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November 9, 2023 @ 7:00 am - 11:30 pm


The Law Commission’s Report No. 282 recommended an e-FIR system for all cognisable offences, providing a mechanism for electronic complaint submission and physical signing by the complainant to convert it into a formal FIR. This proposed transition to an electronic FIR system suggests both advantages and potential drawbacks, necessitating a cautious approach in its execution.

Understanding e-FIR

The e-FIR (electronic First Information Report) system is a digital platform designed to facilitate crime reporting to law enforcement agencies. It streamlines the process by allowing complainants to submit information through a national portal.

Complainants submit their crime reports online through a centralized national portal. However, a critical requirement is the physical signing of the report within a stipulated timeframe, often three days.

The primary aim is to simplify crime registration through the initial electronic submission.

Key Provisions of the Law Commission’s Report

e-FIR Recommendation: The Law Commission’s Report suggests the adoption of e-FIR registration for all cognizable offenses with unknown accused individuals. Verification is proposed through the use of an OTP (One-Time Password) and Aadhaar ID proof.

Verification Process: To ensure authenticity, the Law Commission advises the verification of complainants through OTPs. Additionally, they recommend mandating the submission of Aadhaar ID proof to confirm the complainant’s identity.

Information Deletion: The report suggests automatic deletion of unverified information within two weeks. The failure of a complainant to sign the e-FIR within the prescribed time leads to information deletion.

Timeframe for Physical Signing: Complainants are given a three-day window to physically sign the e-FIR for formal registration. Failure to adhere to this timeframe results in non-registration.

What are Cognizable Offenses

Cognizable offenses are those for which the police can make arrests without requiring a warrant. Immediate police action is permissible upon receiving information or a complaint.

Serious Nature: Typically, cognizable offenses encompass more severe crimes such as murder, robbery, kidnapping, and specific types of fraud.

No Court Permission Needed: In these cases, law enforcement agencies can initiate investigations without court authorization, allowing immediate police action upon learning about the offense.

Jurisdictional Variations: It’s worth noting that the classification of offenses as cognizable or non-cognizable may vary across different legal systems. The severity and nature of offenses are crucial factors determining their categorization.

Challenges and Considerations

Limited Efficacy: The e-FIR concept, while innovative, relies on obtaining information electronically but necessitates physical signatures within a prescribed timeframe. This requirement somewhat limits the effectiveness of the online process.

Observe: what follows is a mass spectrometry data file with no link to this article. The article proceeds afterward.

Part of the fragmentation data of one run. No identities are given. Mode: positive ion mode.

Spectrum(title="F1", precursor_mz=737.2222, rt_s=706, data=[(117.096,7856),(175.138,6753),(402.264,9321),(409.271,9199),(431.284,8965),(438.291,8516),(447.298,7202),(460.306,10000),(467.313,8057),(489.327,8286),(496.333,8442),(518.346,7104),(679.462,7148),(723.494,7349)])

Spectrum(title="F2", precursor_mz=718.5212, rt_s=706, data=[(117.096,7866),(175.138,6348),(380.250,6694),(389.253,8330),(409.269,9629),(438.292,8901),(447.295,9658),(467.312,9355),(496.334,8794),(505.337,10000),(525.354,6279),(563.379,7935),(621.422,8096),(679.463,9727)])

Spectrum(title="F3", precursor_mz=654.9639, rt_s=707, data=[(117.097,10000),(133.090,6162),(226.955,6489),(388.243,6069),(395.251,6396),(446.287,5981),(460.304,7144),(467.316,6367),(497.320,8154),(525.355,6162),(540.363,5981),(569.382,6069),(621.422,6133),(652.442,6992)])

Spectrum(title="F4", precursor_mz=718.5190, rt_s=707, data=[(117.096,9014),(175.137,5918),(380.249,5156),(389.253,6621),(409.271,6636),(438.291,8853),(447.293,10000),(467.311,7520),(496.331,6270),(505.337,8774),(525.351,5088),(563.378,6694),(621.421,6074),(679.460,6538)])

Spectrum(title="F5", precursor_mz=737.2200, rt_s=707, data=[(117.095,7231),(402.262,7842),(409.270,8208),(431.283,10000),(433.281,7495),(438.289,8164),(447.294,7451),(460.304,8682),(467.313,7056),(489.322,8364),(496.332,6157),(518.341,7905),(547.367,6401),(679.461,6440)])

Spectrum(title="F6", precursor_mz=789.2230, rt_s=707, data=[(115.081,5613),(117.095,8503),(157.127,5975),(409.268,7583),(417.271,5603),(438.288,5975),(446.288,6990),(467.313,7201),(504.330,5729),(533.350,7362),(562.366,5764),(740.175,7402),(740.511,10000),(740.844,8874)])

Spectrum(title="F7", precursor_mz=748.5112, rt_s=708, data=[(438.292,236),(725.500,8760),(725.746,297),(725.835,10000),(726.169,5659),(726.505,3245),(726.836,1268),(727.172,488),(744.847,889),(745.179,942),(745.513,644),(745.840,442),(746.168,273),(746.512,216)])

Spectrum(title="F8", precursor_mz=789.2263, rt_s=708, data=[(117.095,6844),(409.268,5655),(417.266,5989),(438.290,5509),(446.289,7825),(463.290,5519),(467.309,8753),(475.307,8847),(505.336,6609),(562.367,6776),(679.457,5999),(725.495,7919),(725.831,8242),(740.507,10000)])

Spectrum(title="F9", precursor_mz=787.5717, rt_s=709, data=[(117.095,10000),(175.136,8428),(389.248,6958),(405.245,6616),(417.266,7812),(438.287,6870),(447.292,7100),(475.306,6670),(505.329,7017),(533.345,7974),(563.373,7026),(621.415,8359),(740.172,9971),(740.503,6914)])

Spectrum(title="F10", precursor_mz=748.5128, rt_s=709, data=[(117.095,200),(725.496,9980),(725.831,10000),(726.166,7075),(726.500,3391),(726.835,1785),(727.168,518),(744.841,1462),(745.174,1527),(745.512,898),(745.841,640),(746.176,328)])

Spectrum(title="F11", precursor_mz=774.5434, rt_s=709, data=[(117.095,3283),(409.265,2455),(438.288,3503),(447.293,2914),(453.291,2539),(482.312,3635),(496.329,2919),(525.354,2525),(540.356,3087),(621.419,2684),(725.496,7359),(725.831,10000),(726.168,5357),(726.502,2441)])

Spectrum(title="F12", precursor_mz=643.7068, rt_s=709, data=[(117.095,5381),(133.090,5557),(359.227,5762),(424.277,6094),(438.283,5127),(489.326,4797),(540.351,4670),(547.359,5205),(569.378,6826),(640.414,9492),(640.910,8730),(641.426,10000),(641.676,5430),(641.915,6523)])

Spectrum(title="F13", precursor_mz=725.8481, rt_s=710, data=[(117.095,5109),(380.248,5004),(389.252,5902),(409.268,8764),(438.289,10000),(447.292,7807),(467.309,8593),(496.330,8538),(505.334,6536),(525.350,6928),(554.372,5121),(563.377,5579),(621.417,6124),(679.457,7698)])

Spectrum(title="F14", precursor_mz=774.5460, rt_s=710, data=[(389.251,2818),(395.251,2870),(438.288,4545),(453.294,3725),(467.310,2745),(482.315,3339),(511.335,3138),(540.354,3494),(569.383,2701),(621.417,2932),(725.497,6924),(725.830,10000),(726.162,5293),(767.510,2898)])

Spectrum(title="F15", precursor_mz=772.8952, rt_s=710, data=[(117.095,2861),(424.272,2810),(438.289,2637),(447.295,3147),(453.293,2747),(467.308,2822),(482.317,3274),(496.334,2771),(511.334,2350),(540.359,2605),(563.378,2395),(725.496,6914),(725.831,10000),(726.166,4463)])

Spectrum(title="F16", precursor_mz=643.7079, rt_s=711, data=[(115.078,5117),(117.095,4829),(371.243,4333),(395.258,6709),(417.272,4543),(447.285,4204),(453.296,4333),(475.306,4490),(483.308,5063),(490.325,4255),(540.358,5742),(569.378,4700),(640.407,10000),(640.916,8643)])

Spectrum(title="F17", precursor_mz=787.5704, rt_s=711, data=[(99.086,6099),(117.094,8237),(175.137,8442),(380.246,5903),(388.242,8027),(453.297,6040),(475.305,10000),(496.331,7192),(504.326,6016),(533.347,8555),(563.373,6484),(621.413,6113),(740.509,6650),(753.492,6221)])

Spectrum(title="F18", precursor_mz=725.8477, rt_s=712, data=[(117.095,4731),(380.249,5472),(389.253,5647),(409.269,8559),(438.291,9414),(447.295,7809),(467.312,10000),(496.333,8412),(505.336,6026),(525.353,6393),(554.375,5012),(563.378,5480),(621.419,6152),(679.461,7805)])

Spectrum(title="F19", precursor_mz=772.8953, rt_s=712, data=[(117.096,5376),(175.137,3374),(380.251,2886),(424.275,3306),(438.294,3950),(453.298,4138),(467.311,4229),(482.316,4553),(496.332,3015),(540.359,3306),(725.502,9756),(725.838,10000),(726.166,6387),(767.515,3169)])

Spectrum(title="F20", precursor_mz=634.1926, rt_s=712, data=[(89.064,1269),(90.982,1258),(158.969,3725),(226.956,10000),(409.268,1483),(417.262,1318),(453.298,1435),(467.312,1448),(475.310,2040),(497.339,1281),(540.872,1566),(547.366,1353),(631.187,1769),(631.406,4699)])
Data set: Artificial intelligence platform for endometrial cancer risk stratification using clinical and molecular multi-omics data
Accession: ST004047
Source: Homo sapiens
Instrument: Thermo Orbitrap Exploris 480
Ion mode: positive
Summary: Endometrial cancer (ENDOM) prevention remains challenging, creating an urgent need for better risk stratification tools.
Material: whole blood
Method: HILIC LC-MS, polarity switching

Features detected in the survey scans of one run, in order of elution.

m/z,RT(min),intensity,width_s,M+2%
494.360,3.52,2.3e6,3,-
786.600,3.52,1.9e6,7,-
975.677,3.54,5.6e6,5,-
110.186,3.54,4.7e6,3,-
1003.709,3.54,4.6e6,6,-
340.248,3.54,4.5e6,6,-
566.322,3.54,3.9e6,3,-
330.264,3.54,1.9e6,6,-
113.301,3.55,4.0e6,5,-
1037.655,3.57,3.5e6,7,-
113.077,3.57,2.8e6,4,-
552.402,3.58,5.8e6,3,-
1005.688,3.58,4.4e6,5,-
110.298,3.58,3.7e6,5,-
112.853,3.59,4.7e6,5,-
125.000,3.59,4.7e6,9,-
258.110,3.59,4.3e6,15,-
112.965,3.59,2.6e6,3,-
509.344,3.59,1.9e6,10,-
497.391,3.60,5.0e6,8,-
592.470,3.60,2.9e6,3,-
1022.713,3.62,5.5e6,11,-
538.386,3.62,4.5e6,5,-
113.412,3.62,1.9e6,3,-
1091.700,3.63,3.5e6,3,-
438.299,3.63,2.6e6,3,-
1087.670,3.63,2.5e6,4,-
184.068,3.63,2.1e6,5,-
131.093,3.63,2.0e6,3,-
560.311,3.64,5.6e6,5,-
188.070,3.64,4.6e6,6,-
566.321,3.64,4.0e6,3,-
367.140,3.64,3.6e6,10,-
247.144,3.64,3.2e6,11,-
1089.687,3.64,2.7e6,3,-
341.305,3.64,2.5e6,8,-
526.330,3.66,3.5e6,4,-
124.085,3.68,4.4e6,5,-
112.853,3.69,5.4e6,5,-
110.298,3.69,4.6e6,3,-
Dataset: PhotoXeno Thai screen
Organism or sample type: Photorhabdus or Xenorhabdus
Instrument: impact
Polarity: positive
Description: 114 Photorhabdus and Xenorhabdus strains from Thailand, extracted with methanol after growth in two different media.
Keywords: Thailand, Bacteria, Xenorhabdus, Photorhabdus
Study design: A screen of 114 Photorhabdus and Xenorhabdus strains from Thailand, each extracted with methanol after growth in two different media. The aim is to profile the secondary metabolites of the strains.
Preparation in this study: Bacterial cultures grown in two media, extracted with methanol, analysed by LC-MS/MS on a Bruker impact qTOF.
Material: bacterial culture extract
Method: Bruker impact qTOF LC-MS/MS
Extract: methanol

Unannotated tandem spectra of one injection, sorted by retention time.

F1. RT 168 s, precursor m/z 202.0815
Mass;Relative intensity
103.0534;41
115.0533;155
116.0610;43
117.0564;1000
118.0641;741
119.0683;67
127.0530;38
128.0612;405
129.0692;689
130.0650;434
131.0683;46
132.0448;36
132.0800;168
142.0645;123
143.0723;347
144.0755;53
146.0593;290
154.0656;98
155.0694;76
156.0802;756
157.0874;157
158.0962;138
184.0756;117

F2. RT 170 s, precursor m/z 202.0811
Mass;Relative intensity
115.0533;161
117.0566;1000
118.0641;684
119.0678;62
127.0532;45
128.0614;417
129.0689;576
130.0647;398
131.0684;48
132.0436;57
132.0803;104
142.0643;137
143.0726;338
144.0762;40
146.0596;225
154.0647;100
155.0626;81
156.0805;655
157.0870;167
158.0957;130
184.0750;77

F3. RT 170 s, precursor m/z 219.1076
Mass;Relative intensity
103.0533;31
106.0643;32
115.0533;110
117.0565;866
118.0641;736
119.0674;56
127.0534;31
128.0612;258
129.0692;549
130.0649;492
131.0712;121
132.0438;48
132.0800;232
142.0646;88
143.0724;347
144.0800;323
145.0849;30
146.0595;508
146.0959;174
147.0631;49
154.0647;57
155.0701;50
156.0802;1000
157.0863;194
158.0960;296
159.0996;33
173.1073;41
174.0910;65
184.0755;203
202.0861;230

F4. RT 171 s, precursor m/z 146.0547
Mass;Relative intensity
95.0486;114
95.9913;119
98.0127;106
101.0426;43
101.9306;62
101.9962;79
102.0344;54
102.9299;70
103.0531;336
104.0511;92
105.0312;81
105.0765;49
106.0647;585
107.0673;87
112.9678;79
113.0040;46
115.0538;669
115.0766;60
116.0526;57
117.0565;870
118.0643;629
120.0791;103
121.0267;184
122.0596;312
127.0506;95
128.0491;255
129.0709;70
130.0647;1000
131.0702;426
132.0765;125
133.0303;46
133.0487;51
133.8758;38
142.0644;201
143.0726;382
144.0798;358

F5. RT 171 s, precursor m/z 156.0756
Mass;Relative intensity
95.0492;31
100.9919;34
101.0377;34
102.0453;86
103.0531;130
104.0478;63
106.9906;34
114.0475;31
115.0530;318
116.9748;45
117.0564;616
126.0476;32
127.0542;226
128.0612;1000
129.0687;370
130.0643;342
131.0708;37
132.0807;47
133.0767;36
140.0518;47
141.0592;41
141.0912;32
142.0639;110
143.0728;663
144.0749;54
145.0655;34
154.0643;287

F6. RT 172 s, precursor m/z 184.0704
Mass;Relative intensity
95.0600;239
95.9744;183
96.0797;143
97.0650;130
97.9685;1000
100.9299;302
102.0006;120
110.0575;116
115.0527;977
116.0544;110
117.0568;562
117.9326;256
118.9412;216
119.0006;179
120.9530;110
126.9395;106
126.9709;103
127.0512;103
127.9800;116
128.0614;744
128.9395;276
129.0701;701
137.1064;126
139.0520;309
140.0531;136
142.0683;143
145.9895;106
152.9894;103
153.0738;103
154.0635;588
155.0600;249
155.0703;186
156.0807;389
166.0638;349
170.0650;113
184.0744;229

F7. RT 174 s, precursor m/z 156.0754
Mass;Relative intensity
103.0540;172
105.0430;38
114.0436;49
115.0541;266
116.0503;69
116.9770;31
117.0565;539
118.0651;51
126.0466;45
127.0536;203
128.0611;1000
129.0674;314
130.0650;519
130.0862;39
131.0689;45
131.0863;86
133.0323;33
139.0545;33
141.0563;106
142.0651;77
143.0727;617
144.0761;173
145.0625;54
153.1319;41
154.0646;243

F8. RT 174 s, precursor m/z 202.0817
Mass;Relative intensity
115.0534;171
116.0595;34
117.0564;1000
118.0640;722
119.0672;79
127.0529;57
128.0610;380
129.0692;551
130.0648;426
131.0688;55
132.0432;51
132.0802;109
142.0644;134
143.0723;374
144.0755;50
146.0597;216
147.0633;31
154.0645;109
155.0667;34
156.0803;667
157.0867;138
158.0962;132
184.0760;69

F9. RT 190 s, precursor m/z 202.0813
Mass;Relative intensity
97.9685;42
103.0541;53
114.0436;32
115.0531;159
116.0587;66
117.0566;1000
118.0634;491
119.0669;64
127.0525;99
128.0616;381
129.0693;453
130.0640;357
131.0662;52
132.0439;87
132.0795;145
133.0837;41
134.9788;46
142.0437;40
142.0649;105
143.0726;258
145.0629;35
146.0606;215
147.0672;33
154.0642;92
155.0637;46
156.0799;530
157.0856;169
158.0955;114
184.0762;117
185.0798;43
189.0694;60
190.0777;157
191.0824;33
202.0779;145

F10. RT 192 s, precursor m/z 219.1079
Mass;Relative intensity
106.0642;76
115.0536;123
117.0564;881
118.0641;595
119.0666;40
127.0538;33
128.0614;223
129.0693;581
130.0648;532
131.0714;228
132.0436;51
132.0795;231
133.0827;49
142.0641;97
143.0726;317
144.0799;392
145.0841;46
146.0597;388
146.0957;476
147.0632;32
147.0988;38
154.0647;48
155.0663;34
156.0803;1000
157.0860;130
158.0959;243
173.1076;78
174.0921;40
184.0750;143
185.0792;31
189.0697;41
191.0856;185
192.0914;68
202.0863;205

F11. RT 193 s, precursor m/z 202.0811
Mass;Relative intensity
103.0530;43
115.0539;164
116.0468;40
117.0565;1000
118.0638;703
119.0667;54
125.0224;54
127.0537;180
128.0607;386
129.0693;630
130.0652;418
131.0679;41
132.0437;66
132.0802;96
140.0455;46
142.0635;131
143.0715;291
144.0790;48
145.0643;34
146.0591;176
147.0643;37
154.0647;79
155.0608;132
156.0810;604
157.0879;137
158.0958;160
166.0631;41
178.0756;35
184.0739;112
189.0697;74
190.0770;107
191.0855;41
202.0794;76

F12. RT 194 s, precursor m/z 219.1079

Lack of Discussion: The Law Commission’s report highlighted the e-FIR system but omitted a detailed discussion on the models adopted by states currently using e-FIRs. This gap potentially hampers a comprehensive understanding of practical implementation.

Significance of Human Intervention

Unexplored Aspects: The Law Commission did not consider several associated facets, or the methodologies employed by the eight States implementing e-FIR systems.

Value of Human Involvement: Immediate police interaction becomes crucial, especially in situations like kidnappings, which necessitate prompt medical assessments and crime scene visits. Human intervention remains pivotal in solving blind crimes.

E-Authentication Techniques

Lack of Discussion: The Commission’s report does not delve into utilizing e-authentication techniques or digital signatures under the Information Technology (IT) Act, 2000.

Legal Validity: Electronic records mandatorily require electronic signatures or e-authentication techniques to be considered legally valid. The use of Aadhaar e-KYC services is a recognized method, ensuring authentication reliability.


The move towards an e-FIR system marks a substantial shift in complaint registration but presents procedural and technical challenges. The proposed electronic verification, albeit innovative, raises concerns about the integrity of investigations and overlooks various crucial aspects. Implementing e-authentication techniques in line with IT laws is pivotal for a successful e-FIR system, maintaining both efficiency and legal credibility in the complaint registration process. Therefore, a meticulous approach, involving robust verification systems, is indispensable before wider adoption and implementation of the e-FIR mechanism.


November 9, 2023
7:00 am - 11:30 pm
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